Originally Posted by murraypaul
(GPLv2 explictly says "Activities other than copying, distribution and modification are not covered by this License; they are outside its scope." GPLv3 says "This License explicitly affirms your unlimited permission to run the unmodified Program.")
I'm hesitant to get into the discussion over specifics on this as I've not studied the GPL in detail but I was under the impression that the GPL3 clause was added to ensure users could run the application on that hardware which is a different issue to VLC's distribution.
Whilst it would also be an issue with GPL'd apps on the App store (especially in a spirit of the license sense), it as you say may not have been a violation by the letter of the license. Users could freely copy and modify the app even though signing prevented them from subsequently running it. GPL 3 clause was added to resolve that.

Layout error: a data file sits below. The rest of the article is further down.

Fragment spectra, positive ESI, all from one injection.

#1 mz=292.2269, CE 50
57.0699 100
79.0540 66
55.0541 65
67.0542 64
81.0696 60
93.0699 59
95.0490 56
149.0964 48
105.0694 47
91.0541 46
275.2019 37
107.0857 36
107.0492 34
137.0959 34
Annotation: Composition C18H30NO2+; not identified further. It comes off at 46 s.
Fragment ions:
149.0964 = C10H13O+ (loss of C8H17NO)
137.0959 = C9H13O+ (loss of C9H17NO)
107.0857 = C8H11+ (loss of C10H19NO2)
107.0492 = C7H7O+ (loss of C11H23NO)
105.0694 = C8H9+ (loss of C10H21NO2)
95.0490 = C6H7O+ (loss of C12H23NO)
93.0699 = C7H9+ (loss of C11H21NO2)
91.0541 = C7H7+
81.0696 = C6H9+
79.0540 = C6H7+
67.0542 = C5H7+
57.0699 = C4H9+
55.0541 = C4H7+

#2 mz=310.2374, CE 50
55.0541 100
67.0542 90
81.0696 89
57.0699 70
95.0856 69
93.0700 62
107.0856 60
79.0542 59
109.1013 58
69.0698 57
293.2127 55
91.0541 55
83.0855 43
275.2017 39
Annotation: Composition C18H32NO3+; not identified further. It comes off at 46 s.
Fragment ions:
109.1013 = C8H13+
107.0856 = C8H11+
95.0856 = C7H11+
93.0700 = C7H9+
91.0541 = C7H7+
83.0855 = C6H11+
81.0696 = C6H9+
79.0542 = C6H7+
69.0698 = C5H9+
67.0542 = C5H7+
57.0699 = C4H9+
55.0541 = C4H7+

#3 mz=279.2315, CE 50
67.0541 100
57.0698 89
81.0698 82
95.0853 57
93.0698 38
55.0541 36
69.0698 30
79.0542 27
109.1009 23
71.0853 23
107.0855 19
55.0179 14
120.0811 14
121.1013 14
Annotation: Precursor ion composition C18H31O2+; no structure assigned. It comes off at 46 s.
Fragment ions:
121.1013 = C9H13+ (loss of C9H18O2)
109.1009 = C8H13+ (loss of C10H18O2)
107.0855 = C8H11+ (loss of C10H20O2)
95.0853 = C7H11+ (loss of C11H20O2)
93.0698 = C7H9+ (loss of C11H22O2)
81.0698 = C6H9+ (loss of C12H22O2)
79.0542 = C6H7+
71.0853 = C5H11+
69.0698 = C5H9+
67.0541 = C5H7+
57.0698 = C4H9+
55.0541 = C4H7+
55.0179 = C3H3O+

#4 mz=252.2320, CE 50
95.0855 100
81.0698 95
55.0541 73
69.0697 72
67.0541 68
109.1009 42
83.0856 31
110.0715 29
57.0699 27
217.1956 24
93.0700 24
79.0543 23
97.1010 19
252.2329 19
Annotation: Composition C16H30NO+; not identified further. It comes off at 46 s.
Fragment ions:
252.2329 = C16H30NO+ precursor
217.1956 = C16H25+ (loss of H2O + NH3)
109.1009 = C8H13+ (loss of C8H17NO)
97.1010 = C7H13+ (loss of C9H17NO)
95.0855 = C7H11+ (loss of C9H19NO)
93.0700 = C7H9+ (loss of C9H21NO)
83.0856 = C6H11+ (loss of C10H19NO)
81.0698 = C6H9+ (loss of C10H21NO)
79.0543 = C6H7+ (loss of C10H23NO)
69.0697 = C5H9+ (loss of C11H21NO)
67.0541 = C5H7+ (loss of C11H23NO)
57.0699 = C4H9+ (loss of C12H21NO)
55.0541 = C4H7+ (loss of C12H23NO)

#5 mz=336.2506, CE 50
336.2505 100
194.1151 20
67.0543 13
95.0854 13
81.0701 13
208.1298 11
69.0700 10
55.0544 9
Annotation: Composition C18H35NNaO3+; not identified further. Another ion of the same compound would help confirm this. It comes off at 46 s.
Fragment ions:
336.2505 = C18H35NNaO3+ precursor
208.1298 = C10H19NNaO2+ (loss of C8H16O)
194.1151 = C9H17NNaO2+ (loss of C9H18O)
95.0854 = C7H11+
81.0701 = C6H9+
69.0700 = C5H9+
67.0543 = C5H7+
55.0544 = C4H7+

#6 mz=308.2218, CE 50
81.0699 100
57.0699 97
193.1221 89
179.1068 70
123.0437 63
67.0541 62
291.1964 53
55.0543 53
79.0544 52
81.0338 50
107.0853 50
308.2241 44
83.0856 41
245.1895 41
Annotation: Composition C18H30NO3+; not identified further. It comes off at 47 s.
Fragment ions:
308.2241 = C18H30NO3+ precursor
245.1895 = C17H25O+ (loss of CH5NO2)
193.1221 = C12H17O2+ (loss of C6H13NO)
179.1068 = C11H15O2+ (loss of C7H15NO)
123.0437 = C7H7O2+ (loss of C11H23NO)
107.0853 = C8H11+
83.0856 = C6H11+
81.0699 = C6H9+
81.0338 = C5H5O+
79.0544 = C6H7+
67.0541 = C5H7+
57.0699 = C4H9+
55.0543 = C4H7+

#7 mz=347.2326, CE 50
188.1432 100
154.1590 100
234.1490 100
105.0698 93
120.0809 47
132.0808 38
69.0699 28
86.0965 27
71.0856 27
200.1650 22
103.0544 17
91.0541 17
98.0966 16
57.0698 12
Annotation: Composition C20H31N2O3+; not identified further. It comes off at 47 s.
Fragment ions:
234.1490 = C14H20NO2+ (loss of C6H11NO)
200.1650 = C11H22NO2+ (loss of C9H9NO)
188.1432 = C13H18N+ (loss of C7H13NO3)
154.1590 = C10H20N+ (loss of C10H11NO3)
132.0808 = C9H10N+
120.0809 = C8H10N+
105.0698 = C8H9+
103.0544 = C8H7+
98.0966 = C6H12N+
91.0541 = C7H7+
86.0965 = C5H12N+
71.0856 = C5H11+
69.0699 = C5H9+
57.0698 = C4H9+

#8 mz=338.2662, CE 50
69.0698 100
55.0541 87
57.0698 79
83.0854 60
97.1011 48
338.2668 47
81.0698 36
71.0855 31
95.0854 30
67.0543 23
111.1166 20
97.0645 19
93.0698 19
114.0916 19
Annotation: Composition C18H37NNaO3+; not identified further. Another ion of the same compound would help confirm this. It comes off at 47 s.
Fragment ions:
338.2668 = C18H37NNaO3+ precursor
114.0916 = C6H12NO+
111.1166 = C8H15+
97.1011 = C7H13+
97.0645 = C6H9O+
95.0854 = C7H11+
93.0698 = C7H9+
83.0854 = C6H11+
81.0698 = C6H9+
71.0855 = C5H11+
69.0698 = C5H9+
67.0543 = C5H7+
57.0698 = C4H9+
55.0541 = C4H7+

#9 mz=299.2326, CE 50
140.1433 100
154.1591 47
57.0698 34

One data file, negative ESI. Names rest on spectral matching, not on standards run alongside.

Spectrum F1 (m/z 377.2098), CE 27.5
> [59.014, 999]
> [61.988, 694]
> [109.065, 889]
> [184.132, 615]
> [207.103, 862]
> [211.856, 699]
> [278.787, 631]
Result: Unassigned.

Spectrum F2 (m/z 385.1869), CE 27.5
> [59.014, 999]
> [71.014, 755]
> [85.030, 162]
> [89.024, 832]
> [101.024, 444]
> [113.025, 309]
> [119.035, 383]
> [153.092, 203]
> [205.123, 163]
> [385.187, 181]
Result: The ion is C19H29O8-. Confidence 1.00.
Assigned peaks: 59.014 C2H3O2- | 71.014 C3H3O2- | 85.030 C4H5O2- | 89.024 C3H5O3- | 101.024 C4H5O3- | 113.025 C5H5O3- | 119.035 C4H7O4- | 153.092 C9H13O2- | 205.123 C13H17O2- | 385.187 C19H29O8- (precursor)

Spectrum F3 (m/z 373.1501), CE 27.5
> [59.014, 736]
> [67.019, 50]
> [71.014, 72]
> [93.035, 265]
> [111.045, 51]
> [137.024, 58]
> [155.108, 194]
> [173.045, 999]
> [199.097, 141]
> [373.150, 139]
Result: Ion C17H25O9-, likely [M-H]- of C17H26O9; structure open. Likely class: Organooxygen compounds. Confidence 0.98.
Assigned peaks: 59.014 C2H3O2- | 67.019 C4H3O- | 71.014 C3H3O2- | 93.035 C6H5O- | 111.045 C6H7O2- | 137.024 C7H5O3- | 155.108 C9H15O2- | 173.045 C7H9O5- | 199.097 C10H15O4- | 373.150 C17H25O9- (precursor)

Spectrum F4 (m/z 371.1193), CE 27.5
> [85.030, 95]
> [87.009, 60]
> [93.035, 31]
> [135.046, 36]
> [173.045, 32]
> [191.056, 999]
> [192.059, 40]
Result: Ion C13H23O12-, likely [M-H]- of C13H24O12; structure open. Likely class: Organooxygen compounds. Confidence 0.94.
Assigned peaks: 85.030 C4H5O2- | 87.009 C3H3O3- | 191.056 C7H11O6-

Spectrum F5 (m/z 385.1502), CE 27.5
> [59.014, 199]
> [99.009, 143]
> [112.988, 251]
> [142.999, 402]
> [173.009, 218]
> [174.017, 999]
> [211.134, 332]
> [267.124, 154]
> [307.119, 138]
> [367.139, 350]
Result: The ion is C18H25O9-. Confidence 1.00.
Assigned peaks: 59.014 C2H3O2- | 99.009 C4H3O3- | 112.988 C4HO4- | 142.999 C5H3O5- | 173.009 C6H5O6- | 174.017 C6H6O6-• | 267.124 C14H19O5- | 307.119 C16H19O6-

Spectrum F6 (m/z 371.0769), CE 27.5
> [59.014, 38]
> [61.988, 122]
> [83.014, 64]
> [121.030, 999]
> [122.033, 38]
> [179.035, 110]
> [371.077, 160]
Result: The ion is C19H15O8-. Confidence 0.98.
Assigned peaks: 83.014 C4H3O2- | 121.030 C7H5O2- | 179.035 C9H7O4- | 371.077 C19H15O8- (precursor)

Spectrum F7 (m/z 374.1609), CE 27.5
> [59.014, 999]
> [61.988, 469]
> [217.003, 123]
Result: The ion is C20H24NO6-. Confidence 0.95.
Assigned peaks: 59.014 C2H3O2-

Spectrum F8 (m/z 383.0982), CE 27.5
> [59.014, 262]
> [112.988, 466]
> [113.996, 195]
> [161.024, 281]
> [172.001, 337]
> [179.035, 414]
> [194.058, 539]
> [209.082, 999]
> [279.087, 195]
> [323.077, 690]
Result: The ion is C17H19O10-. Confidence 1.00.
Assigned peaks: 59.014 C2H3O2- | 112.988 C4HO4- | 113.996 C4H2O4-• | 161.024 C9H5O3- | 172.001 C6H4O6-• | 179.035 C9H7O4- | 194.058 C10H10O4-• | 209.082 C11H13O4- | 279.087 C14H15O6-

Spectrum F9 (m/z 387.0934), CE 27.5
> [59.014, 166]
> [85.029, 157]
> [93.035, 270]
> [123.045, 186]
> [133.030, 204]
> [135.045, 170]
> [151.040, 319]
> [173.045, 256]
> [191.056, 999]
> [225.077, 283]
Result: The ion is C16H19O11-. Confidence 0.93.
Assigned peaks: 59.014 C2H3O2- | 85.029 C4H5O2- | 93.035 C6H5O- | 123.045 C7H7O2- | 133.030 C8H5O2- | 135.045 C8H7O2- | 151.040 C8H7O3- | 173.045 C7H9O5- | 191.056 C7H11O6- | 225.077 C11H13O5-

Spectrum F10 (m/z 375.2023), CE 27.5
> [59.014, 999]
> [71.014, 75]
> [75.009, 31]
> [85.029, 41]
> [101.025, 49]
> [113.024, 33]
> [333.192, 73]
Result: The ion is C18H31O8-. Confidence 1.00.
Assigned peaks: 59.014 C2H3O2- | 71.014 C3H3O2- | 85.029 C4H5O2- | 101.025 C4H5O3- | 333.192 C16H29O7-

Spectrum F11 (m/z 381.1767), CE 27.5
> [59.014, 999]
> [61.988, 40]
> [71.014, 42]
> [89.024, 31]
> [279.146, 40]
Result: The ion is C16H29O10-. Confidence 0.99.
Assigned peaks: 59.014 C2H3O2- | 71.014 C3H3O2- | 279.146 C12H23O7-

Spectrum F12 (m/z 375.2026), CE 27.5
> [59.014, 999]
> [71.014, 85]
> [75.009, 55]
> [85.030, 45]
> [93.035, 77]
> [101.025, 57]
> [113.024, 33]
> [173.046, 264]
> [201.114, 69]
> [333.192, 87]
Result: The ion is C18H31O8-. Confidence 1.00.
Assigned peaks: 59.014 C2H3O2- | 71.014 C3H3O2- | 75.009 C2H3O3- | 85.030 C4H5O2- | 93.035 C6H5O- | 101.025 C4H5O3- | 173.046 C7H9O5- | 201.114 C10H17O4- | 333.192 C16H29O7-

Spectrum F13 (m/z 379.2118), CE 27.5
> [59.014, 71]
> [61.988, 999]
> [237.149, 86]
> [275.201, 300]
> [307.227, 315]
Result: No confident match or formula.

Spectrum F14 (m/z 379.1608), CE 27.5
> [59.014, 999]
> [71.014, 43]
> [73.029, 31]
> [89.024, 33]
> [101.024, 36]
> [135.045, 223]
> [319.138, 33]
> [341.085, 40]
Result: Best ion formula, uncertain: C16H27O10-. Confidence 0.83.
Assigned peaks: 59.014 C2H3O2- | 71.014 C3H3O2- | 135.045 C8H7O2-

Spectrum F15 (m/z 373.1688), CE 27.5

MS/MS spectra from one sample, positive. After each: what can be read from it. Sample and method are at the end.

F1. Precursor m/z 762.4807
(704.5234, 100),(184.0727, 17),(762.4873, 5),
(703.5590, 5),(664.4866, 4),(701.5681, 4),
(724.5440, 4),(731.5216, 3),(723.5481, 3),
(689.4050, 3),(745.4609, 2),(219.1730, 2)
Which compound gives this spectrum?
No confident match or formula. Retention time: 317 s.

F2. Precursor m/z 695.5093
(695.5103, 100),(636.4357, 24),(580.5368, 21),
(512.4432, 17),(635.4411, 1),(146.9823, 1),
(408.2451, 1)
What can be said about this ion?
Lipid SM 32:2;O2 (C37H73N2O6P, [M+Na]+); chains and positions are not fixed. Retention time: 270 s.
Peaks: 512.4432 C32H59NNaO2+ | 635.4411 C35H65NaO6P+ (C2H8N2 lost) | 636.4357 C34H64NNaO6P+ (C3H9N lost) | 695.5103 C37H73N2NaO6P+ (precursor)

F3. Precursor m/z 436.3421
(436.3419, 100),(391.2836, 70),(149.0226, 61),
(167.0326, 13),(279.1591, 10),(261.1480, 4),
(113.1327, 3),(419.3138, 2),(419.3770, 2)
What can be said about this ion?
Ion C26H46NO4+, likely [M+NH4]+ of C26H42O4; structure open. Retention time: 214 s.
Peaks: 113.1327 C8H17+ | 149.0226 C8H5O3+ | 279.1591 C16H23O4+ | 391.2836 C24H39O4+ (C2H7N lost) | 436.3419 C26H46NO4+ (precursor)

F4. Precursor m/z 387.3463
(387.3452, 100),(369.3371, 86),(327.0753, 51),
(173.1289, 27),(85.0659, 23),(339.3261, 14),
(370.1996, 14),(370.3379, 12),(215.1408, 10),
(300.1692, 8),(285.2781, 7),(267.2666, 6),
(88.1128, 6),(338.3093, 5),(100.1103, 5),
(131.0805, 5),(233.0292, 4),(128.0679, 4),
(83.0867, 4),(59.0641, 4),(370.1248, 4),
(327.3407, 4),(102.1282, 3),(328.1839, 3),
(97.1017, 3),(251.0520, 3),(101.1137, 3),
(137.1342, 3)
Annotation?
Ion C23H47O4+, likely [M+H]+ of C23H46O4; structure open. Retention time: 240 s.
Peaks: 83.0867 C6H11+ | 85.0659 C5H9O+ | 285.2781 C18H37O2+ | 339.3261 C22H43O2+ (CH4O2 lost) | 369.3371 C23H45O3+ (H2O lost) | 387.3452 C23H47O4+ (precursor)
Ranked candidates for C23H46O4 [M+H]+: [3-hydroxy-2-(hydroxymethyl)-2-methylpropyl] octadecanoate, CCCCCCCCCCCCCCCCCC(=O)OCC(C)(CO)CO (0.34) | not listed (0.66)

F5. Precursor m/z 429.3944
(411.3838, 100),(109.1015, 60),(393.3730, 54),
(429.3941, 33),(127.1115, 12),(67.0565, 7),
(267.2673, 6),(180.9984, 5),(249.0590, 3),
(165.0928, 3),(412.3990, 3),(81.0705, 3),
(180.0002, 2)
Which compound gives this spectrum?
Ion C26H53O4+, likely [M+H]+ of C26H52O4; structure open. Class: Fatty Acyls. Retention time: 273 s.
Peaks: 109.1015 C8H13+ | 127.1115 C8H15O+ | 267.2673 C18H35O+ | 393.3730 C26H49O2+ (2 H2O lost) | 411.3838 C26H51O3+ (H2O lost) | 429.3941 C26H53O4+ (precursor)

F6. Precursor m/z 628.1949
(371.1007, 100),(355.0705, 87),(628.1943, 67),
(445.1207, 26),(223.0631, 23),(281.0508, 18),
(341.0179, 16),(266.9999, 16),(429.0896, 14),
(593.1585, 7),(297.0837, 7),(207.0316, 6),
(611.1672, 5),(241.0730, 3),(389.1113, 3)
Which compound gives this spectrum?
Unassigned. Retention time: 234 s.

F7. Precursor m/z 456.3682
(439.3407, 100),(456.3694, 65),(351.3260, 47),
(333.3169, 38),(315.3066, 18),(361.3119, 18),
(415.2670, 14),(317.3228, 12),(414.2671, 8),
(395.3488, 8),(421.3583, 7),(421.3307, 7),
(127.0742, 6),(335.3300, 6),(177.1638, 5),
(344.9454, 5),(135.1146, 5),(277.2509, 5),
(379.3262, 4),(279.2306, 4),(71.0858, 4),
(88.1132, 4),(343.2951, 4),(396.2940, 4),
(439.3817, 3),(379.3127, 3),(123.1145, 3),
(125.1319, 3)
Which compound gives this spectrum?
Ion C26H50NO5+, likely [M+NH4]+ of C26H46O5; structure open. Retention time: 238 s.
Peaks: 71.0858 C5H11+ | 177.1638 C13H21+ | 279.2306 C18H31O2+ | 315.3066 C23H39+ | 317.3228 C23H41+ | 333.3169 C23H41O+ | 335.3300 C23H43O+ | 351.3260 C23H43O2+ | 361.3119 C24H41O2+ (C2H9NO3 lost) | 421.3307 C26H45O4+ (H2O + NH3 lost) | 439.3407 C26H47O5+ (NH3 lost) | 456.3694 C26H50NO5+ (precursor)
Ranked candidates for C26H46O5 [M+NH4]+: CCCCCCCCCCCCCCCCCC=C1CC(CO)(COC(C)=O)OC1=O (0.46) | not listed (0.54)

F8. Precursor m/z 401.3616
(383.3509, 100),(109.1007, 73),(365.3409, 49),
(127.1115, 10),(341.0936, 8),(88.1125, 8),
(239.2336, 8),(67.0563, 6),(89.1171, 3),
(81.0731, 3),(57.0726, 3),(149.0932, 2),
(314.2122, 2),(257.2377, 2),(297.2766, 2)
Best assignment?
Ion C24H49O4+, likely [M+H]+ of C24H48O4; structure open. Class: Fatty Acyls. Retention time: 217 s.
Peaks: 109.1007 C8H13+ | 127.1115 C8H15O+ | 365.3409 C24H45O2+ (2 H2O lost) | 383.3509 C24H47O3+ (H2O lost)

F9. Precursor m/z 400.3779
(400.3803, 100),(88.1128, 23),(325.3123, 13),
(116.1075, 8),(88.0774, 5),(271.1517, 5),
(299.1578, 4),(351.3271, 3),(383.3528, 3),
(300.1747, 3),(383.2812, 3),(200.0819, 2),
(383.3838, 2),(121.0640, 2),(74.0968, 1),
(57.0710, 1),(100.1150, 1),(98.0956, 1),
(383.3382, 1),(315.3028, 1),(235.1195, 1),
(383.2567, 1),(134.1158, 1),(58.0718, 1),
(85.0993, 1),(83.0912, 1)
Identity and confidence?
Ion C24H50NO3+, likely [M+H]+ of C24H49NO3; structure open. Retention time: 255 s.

However, that in itself wouldn't have prevented the distribution of GPL'd software on the App store, it would just side step the spirit of the GPL. If that were the only issue, VLC and other GPL'd apps would be fine from a distribution point of view. What I think caused problems with GPL2 licensed software however, such as VLC, is Apple's addition of extra license restrictions at the time of distribution which is prohibited by the GPL.
However, as said, I've not studied the GPL versions in much detail, so take the above with a pinch of salt. I could be talking rubbish